Tag Archives: austrian economics

systems of determining more-effective action

– one system is wherein people do things that work well for them over time, and thus keep doing them, while discarding behaviors that work poorly for them. think of mises’ “removal of felt unease” inherent to all intentional action. – the other meta-system (containing two similar but separable systems) that creates repeated intentional goal-oriented […]

The Genius of Roger Garrison, Part Two

At the end of part one I mentioned Friedman’s fears of deflation, which I said were a natural consequence of his view that depressions stem from the nature of money itself. Friedman basically said that we should keep the nominal interest rate at zero and shoot for consistent and low inflation each year (around 3% […]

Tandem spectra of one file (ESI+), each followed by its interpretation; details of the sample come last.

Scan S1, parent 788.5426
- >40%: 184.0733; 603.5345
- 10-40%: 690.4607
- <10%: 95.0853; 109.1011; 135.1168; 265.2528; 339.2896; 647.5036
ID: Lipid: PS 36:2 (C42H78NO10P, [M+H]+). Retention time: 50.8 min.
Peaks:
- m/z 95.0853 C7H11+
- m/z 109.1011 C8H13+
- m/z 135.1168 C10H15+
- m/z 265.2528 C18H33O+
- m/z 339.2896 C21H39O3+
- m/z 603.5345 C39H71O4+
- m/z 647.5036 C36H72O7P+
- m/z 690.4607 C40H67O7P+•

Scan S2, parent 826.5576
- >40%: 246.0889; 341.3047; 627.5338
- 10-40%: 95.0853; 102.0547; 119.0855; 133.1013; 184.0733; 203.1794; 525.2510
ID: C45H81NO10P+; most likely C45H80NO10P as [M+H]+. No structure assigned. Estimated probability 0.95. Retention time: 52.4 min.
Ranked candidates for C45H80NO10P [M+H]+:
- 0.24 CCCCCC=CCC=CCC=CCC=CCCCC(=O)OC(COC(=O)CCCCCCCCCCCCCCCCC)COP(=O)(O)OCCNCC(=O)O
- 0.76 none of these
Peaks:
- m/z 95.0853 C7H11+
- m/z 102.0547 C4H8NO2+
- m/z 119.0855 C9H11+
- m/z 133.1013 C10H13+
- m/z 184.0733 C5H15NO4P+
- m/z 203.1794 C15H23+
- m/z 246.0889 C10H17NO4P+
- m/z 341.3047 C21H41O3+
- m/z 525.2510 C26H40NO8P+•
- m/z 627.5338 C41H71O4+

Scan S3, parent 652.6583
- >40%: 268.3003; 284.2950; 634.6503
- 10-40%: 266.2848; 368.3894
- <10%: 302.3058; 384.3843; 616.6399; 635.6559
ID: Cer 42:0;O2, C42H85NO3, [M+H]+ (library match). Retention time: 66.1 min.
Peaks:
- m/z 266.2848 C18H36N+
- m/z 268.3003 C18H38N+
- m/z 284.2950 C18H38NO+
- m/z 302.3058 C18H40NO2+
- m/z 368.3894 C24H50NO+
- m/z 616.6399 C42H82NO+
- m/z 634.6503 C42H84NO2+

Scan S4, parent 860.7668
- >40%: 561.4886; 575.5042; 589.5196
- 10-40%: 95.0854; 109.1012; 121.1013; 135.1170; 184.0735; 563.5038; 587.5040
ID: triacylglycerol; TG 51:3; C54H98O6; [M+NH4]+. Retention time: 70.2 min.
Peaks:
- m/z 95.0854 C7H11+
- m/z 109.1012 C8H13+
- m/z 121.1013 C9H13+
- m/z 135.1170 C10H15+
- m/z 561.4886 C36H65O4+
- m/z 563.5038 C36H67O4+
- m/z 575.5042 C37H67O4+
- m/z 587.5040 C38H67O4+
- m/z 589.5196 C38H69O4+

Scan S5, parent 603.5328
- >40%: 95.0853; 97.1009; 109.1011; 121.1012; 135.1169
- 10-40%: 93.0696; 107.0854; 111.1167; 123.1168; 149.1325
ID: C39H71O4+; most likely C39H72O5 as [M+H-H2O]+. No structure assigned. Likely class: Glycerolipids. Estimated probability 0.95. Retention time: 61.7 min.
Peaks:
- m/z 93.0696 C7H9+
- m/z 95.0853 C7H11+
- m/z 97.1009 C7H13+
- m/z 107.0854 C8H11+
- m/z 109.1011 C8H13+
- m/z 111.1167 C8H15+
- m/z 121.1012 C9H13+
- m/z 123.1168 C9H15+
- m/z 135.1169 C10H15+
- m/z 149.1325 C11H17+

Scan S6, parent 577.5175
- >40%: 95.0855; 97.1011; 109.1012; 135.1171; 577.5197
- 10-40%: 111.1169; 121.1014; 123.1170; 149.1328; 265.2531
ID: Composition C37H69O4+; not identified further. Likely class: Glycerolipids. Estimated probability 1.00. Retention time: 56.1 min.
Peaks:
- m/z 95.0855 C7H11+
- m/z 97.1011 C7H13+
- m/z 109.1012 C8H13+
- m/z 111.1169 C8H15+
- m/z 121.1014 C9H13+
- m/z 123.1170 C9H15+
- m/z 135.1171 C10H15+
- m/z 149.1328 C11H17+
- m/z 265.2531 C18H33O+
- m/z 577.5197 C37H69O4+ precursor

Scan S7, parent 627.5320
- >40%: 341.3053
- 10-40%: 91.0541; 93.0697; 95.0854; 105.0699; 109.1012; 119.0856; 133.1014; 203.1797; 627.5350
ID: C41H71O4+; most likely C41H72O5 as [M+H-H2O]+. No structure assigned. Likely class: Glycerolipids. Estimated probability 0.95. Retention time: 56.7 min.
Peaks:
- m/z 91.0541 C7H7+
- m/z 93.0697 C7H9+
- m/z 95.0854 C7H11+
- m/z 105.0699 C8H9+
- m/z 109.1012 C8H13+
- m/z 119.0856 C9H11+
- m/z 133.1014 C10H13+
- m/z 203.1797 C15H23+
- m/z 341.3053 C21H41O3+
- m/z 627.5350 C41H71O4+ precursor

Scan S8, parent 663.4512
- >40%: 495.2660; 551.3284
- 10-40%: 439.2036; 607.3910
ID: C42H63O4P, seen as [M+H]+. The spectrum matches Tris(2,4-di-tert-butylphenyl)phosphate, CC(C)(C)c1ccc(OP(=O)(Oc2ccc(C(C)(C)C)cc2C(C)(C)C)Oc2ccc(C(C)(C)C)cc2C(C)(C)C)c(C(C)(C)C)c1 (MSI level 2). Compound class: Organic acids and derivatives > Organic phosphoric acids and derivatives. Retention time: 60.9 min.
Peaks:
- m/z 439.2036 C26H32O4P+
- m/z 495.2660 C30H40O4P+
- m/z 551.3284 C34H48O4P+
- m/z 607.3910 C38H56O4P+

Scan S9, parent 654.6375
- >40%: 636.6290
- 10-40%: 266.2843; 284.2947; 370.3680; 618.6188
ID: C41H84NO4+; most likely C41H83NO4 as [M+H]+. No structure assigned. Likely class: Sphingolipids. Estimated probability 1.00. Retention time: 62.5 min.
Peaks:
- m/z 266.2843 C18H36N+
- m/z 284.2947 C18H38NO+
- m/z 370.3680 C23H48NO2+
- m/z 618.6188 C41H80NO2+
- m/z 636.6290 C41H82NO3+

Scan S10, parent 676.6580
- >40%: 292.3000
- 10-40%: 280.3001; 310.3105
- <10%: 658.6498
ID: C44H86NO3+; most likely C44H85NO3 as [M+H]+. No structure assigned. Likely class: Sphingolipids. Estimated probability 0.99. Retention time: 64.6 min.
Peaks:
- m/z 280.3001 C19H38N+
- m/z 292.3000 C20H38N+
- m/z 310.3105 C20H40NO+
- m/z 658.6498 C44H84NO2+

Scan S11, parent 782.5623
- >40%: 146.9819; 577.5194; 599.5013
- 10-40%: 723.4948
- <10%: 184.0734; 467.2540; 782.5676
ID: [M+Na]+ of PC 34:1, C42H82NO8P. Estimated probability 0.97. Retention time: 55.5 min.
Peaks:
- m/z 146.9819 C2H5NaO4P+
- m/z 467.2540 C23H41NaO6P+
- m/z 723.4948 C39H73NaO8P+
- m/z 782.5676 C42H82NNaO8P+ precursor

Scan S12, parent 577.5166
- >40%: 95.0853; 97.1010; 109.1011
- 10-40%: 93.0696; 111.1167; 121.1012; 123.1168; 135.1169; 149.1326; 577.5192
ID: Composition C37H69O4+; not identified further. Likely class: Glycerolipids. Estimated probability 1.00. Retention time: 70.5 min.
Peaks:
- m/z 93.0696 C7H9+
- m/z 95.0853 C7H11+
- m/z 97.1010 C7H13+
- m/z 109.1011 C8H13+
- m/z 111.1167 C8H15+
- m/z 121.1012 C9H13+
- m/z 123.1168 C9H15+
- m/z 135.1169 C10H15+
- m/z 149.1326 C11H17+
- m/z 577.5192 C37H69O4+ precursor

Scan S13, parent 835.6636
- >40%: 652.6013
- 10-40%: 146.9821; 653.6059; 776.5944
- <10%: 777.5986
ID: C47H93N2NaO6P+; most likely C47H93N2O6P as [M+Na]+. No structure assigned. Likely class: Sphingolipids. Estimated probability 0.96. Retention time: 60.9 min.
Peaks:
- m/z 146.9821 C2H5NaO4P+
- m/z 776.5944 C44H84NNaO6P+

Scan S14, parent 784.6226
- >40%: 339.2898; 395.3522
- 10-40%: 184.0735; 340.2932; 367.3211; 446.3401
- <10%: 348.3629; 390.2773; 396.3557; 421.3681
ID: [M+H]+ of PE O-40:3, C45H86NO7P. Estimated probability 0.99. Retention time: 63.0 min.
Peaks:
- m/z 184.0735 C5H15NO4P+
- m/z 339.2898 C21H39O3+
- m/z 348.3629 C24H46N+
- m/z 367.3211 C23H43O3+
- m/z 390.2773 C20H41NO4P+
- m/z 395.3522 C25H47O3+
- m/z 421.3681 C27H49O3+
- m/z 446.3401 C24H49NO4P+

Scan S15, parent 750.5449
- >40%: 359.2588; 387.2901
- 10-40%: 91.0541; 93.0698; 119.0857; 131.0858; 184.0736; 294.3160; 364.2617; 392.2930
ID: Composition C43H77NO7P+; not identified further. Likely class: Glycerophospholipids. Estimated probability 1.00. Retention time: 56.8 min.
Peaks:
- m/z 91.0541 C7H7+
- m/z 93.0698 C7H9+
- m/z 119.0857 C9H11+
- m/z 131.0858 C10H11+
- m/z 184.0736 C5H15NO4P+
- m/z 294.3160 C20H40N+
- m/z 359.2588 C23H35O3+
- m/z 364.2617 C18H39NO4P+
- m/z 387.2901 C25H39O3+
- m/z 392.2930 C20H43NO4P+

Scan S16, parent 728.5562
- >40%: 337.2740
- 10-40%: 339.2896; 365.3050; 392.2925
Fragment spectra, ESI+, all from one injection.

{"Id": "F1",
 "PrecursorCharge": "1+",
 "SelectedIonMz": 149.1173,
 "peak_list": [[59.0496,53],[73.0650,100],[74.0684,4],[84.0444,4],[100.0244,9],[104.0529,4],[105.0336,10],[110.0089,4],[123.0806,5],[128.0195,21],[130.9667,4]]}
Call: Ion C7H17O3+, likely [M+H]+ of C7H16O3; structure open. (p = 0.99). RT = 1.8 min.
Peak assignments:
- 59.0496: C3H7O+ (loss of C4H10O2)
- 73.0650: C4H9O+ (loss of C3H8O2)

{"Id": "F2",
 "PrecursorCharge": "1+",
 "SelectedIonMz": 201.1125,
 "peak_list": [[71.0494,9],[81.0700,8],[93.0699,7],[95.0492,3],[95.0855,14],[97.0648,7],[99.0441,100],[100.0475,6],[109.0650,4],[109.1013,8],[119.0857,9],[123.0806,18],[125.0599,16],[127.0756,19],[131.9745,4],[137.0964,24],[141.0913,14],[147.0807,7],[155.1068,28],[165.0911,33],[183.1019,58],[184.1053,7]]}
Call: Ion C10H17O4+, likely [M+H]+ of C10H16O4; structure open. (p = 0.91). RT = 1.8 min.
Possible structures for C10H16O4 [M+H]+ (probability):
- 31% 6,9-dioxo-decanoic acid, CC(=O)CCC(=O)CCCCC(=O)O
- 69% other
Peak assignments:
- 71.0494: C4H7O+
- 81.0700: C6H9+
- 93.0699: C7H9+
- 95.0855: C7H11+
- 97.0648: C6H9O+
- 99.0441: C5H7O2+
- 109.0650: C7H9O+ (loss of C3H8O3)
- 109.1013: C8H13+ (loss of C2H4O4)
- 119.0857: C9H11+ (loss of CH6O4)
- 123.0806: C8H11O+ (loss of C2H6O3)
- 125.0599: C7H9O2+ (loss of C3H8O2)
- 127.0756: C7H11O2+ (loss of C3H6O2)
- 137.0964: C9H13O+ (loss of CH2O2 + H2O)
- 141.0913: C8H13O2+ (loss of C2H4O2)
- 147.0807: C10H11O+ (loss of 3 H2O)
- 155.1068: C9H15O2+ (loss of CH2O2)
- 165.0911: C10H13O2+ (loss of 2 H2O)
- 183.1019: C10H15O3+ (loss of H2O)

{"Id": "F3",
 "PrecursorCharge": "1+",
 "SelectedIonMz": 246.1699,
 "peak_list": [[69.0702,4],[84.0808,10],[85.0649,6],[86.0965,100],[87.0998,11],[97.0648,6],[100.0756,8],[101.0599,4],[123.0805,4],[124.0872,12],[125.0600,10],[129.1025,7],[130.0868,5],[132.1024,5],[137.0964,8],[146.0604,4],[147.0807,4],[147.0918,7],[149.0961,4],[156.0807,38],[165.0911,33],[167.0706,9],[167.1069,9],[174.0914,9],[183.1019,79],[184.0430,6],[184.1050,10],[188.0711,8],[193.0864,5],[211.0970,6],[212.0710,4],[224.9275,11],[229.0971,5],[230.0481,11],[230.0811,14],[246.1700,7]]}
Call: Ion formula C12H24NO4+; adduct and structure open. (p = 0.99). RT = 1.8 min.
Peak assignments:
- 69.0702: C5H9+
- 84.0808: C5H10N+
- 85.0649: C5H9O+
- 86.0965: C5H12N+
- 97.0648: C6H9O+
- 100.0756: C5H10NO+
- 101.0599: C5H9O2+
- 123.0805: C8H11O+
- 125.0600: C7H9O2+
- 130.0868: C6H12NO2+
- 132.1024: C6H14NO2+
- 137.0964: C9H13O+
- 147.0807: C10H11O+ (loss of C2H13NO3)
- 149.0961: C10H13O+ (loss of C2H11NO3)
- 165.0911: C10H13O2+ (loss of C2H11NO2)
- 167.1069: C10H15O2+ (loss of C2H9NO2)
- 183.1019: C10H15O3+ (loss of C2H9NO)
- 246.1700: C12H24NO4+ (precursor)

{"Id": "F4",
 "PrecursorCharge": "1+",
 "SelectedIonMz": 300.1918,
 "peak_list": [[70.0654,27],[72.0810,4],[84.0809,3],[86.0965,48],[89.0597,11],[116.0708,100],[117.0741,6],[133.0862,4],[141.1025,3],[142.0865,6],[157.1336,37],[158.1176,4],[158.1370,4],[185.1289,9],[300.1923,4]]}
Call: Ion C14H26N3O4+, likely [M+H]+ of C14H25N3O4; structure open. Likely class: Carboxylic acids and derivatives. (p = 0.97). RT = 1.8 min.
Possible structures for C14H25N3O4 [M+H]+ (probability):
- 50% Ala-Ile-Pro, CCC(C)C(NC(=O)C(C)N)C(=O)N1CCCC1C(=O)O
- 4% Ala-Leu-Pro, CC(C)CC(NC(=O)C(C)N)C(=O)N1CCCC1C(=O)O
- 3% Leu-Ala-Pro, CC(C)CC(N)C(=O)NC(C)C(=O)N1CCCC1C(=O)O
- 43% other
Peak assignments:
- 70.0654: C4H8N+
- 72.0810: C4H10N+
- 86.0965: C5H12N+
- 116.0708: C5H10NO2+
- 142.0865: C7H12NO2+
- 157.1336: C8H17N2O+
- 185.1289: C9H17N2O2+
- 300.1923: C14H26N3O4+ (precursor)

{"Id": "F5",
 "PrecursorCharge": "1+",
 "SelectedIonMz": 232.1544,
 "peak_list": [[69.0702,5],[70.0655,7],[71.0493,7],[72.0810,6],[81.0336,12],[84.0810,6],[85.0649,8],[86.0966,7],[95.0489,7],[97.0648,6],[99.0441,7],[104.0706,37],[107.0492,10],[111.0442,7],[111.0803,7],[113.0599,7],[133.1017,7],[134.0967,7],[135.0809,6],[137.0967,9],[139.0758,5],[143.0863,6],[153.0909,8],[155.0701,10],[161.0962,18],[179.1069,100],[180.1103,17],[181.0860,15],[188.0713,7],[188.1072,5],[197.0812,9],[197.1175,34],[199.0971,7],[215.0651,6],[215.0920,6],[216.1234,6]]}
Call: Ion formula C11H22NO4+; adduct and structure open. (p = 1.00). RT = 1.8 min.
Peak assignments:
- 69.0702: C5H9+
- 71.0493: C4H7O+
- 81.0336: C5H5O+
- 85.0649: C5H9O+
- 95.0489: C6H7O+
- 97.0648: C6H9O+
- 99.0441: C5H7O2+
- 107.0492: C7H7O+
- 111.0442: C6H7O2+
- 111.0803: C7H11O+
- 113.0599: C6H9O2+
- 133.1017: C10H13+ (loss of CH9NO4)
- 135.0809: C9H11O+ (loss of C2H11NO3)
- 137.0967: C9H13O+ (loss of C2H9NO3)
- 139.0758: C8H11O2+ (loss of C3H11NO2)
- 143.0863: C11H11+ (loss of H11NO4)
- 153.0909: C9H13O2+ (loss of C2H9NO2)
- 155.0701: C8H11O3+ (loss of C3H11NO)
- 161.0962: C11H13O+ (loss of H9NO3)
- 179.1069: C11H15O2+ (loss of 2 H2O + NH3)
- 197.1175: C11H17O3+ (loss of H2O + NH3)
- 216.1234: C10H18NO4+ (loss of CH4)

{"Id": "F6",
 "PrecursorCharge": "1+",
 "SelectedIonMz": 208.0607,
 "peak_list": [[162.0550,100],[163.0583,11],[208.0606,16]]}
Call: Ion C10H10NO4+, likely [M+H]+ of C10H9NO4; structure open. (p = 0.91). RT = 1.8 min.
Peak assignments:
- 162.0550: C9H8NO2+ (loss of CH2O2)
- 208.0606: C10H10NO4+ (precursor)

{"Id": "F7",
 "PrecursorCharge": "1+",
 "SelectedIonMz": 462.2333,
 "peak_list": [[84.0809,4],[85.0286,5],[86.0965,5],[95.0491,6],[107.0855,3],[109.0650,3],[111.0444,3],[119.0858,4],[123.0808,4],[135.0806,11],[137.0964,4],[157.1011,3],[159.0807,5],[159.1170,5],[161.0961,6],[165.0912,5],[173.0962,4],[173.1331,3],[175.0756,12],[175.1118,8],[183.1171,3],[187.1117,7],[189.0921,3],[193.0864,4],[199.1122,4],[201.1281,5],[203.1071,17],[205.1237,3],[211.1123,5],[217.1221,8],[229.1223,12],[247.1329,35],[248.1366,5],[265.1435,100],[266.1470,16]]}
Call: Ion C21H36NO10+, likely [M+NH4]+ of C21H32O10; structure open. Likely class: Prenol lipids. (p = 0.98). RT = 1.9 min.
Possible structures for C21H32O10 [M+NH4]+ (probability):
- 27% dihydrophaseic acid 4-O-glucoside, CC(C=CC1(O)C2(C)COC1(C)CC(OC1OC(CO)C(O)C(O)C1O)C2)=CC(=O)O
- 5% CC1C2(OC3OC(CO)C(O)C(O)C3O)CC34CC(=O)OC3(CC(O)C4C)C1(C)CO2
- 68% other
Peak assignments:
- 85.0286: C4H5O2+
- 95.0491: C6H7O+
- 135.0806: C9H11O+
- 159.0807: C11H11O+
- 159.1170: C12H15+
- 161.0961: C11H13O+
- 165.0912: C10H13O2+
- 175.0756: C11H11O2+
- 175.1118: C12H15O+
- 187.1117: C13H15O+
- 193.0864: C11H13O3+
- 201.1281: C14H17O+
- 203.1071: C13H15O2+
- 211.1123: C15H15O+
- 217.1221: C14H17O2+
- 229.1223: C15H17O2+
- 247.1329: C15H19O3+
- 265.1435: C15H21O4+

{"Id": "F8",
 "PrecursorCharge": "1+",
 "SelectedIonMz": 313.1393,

The Genius of Roger Garrison (and a Reconciliation with Lachmann and Friedman)

My favorite economist is surely Roger W. Garrison, author of “Austrian Macroeconomics: A Diagrammatical Exposition,” and more importantly, “Time and Money: The Macroeconomics of Capital Structure.” He has also, of course, written a myriad of articles, such as “AS/AD: A Sad Development in Macroeconomic Pedagogy.” Before reading this, one will need to at least understand […]

ludwig lachmann’s psychedelic solitaire

something that struck me one day while i was listening to sikth and playing solitaire on my piece of shit ipod loaded with fucking dope music was that there are incredibly illustrative analogies to be made between said simple card game and the incredibly complex idea of permanent, though perhaps only knowably partial (partial in […]